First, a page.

Wednesday, September 1, 2010


I've been interested in Fanny Burney as an author since last semester at school, mainly because she's cited as being such a big influence on Jane Austen. I did a couple of big projects on her and now I feel like I know her life and her works pretty well. I read Evelina and loved it! Her other big three novels are Cecilia, Camilla, and The Wanderer. I've particularly wanted to read Cecilia and Camilla for a while, because Jane Austen writes about them in Northanger Abbey, using Catherine Morland to give a little speech on how novels were received at the time:

‘And what are you reading, Miss — ?’ ‘Oh! It is only a novel!’ replies the young lady, while she lays down her book with affected indifference, or momentary shame. ‘It is only Cecilia, or Camilla, or Belinda’; or, in short, only some work in which the greatest powers of the mind are displayed, in which the most thorough knowledge of human nature, the happiest delineation of its varieties, the liveliest effusions of wit and humour, are conveyed to the world in the best–chosen language.

So, now that I've read Cecilia, do I agree with Ms. Austen? I don't know...

It's not a bad book... for the first 500 pages or so. I really loved Evelina, but Evelina is also much shorter than Cecilia (about 500 pages shorter). Cecilia is 940 pages. Even Fanny Burney thought it was too long, but she was under pressure to release it and didn't have time to edit it as much as she wanted. Also, during the Regency era melodramatic literature was considered the best. While Evelina has some crying and fainting, it's minimal. Cecilia takes it to the extreme. I enjoyed the beginning of the story, but eventually it became too much for me. Cecilia is about a young and beautiful heiress who can only retain her fortune if her husband takes her maiden name as his own. The premise is interesting, but I quickly grew irritated with all the overly dramatic plot points. Fainting, screaming, crying, suicide, dueling, death, loss of fortune, and it goes on and on and on.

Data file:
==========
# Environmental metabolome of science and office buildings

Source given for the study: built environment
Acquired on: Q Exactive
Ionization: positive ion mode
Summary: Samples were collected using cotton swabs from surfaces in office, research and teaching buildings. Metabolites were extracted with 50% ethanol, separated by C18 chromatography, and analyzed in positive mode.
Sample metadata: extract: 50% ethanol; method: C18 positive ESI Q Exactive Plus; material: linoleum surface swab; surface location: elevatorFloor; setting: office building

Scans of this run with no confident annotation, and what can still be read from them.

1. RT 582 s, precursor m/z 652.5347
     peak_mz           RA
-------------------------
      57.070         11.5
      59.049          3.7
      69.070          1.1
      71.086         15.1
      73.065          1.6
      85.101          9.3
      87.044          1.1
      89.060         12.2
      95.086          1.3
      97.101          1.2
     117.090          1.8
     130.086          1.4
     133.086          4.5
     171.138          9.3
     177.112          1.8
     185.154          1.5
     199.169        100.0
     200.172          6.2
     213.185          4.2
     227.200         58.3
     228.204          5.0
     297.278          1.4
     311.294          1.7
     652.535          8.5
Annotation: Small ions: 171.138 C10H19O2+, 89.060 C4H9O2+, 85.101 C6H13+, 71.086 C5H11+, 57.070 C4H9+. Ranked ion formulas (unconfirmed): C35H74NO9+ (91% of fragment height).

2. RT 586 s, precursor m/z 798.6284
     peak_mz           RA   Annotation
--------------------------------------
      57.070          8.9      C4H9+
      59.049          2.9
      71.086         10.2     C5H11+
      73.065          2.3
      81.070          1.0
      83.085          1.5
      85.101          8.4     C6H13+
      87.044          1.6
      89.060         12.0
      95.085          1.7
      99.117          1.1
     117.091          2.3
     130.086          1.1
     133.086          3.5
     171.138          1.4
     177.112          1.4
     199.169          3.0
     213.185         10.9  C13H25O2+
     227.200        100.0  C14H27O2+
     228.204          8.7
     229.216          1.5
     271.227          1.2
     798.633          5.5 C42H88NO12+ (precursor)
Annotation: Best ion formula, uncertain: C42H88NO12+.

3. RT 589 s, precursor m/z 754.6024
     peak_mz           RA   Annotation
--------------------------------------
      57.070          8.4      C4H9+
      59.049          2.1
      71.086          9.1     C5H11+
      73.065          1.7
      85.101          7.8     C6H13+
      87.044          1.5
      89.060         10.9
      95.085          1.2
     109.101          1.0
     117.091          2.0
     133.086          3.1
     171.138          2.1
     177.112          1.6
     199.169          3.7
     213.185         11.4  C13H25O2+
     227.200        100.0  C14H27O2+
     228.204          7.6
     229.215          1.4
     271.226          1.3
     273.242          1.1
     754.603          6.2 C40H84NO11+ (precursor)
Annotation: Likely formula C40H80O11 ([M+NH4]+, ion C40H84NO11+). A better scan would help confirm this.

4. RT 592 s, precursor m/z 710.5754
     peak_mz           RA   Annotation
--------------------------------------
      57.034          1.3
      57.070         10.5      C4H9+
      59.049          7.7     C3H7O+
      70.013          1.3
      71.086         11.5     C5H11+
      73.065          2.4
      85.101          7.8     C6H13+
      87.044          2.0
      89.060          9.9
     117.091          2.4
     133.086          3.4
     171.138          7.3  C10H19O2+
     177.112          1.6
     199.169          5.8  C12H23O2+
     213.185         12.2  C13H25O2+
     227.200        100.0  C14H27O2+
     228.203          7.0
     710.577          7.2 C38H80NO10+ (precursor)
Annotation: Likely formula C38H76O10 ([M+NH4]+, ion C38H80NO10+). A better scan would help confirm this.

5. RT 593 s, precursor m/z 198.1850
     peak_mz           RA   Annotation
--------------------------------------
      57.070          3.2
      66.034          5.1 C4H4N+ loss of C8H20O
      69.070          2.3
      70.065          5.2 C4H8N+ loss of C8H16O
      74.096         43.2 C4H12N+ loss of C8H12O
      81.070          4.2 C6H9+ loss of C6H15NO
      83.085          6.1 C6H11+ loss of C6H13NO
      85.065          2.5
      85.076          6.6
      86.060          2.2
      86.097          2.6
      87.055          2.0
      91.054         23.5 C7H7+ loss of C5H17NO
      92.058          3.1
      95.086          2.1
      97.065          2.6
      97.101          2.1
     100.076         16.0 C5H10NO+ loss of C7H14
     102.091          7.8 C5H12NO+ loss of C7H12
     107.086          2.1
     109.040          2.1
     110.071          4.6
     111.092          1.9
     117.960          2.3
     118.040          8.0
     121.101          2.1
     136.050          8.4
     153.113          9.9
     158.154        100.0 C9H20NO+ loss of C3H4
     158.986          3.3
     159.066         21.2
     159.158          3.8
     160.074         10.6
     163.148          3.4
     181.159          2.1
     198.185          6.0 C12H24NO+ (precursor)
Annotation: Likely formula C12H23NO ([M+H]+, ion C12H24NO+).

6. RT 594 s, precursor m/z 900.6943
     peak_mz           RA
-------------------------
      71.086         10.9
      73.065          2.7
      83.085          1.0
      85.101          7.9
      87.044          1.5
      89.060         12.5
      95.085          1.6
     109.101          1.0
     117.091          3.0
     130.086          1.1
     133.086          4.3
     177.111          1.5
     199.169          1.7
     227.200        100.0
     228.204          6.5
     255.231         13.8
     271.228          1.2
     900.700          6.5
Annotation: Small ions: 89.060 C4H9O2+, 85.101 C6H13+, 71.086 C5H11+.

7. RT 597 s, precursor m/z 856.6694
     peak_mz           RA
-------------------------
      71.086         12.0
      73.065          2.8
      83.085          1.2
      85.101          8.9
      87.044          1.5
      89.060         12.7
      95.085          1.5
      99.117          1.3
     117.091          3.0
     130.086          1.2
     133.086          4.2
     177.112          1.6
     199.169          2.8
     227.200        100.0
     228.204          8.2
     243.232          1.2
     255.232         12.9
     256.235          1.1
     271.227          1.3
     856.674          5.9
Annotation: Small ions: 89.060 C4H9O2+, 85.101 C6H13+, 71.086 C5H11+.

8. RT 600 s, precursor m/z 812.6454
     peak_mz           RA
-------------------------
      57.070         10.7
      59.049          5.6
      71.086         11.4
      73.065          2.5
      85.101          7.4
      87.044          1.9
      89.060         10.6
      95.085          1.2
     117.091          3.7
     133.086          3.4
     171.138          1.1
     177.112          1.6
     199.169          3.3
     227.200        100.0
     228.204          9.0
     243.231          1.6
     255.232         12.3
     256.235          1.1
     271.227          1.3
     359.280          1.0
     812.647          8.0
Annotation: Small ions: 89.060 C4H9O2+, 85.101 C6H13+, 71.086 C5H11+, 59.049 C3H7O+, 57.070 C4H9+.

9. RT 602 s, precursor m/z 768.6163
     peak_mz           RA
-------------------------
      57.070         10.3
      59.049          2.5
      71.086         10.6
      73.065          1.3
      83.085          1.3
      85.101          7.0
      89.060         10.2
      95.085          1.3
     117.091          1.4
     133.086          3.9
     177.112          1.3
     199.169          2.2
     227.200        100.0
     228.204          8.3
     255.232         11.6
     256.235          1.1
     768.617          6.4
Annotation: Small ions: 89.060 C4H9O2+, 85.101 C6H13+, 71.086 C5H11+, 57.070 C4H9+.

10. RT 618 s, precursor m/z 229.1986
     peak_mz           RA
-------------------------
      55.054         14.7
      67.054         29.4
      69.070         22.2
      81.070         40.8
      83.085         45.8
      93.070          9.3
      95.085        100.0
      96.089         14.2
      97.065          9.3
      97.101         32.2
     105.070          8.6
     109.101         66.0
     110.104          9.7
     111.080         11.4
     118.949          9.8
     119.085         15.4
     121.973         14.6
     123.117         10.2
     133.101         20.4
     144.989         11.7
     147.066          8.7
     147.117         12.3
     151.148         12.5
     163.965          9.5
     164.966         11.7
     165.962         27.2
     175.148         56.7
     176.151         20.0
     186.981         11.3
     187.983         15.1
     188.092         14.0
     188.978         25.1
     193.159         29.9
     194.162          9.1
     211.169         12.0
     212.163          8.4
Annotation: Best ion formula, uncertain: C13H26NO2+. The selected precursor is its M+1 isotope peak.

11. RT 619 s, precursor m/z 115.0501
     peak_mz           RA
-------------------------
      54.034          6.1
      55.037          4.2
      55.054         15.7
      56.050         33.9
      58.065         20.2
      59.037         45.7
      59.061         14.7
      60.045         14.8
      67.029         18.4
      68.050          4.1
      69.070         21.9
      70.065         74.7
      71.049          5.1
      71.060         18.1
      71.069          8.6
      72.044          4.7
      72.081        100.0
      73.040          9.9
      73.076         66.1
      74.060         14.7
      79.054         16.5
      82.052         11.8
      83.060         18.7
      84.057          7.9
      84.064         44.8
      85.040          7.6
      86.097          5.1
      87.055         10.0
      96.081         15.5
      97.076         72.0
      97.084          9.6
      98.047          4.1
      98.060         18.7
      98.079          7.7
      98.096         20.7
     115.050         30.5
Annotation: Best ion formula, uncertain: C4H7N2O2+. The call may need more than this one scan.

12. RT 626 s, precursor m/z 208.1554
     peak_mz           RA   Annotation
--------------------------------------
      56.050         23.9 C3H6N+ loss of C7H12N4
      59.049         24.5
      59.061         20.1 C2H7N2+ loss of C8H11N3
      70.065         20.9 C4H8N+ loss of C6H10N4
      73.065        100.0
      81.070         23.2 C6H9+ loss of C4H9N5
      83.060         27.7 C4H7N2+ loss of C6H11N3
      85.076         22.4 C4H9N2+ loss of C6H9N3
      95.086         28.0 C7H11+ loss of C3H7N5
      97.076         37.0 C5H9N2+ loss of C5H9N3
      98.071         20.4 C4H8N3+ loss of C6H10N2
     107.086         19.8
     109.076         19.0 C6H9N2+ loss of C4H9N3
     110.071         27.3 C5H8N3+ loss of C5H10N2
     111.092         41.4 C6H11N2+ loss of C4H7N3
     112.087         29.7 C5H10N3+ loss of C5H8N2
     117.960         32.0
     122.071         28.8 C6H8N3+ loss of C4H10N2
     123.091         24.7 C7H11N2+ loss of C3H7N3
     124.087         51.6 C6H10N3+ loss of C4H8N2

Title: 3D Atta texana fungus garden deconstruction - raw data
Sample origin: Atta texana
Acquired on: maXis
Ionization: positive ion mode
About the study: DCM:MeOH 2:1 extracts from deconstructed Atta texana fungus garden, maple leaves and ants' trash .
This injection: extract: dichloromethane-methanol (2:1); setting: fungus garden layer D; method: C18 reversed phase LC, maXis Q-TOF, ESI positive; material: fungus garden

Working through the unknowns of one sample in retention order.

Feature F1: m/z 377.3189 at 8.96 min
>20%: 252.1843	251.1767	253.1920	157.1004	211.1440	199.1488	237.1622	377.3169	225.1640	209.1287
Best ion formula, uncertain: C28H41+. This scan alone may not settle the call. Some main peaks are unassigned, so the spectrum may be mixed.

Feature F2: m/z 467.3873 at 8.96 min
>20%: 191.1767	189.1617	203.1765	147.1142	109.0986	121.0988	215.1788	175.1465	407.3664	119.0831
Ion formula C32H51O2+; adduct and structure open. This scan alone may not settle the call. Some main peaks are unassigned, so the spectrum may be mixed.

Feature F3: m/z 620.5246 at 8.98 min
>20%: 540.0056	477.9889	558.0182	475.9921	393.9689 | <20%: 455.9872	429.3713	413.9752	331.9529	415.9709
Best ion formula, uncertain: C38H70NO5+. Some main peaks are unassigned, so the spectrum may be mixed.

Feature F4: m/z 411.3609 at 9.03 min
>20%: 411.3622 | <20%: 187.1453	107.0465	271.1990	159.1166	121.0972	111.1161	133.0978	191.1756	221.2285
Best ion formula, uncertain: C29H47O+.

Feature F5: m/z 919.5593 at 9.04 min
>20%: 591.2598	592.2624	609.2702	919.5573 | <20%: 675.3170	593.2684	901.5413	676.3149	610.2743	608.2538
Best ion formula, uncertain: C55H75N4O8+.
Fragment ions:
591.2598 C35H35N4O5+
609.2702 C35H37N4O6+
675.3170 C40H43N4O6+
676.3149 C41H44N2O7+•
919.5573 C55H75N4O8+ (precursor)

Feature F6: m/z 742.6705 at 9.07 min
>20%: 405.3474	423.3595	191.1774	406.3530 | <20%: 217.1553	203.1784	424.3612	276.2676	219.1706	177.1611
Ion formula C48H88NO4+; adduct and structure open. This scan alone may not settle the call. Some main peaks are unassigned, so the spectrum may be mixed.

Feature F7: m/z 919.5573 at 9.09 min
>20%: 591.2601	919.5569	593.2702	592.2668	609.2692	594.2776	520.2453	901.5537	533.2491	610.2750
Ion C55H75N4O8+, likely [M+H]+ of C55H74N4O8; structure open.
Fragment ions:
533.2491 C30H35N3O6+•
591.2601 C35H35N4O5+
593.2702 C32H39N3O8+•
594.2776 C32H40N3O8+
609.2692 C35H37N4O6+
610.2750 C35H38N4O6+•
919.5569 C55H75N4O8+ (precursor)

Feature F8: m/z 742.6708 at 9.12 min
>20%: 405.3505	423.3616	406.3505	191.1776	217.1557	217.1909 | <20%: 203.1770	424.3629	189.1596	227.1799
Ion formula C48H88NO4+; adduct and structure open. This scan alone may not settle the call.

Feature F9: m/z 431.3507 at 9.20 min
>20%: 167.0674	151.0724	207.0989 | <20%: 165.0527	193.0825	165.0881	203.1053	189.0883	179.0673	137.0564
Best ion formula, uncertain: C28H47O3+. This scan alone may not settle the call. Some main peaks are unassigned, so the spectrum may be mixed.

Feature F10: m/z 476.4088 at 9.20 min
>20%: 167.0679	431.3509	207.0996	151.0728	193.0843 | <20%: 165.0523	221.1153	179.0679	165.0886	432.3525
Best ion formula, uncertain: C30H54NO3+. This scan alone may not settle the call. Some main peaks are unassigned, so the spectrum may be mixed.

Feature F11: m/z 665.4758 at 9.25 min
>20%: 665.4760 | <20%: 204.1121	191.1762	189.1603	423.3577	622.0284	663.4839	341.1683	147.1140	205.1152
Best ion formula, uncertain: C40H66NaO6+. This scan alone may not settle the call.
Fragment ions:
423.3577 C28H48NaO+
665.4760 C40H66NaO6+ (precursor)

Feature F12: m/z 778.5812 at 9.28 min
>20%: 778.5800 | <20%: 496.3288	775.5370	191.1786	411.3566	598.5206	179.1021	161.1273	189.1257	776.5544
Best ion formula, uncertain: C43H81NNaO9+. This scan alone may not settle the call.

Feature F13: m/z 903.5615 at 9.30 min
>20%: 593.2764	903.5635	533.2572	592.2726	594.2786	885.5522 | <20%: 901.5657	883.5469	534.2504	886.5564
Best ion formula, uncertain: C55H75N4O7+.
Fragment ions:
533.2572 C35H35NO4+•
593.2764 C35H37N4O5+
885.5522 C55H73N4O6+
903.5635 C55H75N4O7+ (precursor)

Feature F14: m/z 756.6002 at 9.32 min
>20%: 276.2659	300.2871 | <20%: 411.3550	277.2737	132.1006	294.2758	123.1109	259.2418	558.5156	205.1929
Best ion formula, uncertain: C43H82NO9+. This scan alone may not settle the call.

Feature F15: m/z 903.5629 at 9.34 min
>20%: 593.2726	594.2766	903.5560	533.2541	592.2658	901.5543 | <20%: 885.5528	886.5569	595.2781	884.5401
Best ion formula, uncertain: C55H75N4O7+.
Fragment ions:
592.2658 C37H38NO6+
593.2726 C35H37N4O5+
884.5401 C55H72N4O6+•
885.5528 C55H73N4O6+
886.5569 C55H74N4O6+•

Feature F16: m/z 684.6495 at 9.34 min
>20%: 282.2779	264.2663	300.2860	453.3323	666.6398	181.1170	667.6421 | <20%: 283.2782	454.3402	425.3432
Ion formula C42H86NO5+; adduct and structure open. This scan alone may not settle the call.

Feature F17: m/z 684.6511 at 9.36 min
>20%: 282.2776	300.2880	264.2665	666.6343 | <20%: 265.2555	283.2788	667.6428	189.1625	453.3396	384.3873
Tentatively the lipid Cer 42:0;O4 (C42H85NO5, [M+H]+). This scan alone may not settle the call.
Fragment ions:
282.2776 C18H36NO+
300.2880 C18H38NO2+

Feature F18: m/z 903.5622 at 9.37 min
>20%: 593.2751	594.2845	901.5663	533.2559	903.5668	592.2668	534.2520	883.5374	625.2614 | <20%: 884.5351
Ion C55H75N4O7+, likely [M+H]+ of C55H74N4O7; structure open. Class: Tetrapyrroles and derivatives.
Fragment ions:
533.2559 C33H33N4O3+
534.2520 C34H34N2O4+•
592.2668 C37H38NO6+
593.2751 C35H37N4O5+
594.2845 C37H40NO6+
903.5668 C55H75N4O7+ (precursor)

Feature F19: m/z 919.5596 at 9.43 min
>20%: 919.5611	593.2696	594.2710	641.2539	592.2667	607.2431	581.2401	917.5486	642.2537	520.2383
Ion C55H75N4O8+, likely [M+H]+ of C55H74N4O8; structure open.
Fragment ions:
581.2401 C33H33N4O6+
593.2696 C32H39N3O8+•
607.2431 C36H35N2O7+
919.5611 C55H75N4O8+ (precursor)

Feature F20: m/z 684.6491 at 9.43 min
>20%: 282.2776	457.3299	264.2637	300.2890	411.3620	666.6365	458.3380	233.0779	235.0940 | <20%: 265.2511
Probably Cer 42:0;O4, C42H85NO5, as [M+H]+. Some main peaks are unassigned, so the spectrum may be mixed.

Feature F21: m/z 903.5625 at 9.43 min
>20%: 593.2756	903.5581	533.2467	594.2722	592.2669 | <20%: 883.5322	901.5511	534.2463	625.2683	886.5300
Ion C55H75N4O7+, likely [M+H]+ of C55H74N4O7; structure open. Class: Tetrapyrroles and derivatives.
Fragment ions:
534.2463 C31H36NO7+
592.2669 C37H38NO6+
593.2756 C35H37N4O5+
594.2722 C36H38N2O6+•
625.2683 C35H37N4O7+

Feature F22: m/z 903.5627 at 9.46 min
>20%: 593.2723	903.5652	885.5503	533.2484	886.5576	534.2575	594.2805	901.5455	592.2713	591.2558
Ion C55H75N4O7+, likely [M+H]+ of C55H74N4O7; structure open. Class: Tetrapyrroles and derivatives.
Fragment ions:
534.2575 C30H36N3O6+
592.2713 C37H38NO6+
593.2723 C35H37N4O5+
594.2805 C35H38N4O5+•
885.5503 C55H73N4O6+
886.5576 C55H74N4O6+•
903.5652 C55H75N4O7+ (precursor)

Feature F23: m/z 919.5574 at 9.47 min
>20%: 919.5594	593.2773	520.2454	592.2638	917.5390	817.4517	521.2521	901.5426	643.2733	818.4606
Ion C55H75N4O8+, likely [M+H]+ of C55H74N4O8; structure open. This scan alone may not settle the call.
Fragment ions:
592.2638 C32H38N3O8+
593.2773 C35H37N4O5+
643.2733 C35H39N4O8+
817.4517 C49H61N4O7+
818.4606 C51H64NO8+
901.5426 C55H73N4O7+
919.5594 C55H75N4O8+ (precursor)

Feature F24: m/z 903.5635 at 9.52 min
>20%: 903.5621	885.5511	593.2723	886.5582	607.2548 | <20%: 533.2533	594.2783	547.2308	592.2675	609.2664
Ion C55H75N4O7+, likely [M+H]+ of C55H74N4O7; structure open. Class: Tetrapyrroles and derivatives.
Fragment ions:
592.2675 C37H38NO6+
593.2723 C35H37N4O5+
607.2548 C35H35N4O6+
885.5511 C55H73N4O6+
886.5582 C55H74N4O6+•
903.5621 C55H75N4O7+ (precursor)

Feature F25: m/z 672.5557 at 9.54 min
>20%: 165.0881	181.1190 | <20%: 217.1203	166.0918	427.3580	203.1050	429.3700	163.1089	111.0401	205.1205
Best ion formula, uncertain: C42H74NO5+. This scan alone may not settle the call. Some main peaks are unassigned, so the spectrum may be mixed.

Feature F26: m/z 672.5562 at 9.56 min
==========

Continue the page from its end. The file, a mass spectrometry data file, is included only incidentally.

I can see now why Fanny Burney no longer resonates with modern audiences like Austen does. Austen pares down her stories to universally understandable situations and people. Burney, on the other hand, loads down her books with details and situations that are specific to her time period. That doesn't bother me too much because I've studied the period, but I don't really relate to these novels like I relate to something by Austen.

At the same time, I have serious respect for Fanny Burney. She had a knack for capturing each of her characters' individual voices and a knack for writing dialogue like she was writing a screenplay. She also had a serious gift with language and was good friends with Samuel Johnson (author of the first English dictionary), and my dear friend, the Oxford English Dictionary, cites Fanny Burney's novels often as the first use of many words and phrases we use today. And, there's no denying that, as Cecilia and Camilla are often cited as some of Austen's favorite novels, Cecilia influenced Austen. There are obvious parallels between Mortimer Delvile (proud, rich young man from arrogant family) and Mr. Darcy. And then there's the fact that most scholars agree the title Pride and Prejudice comes from a line at the end of Cecilia:

"Remember: if to PRIDE and PREJUDICE you owe your miseries, so wonderfully is good and evil balanced, that to PRIDE and PREJUDICE you will also owe their termination." (It really reads like that in the book too, with the bolded capital letters.)

So, to conclude this rather long book post, I'll just say that as an Austen/Burney nerd I found Cecilia worth reading, if not thoroughly enjoyable like Evelina.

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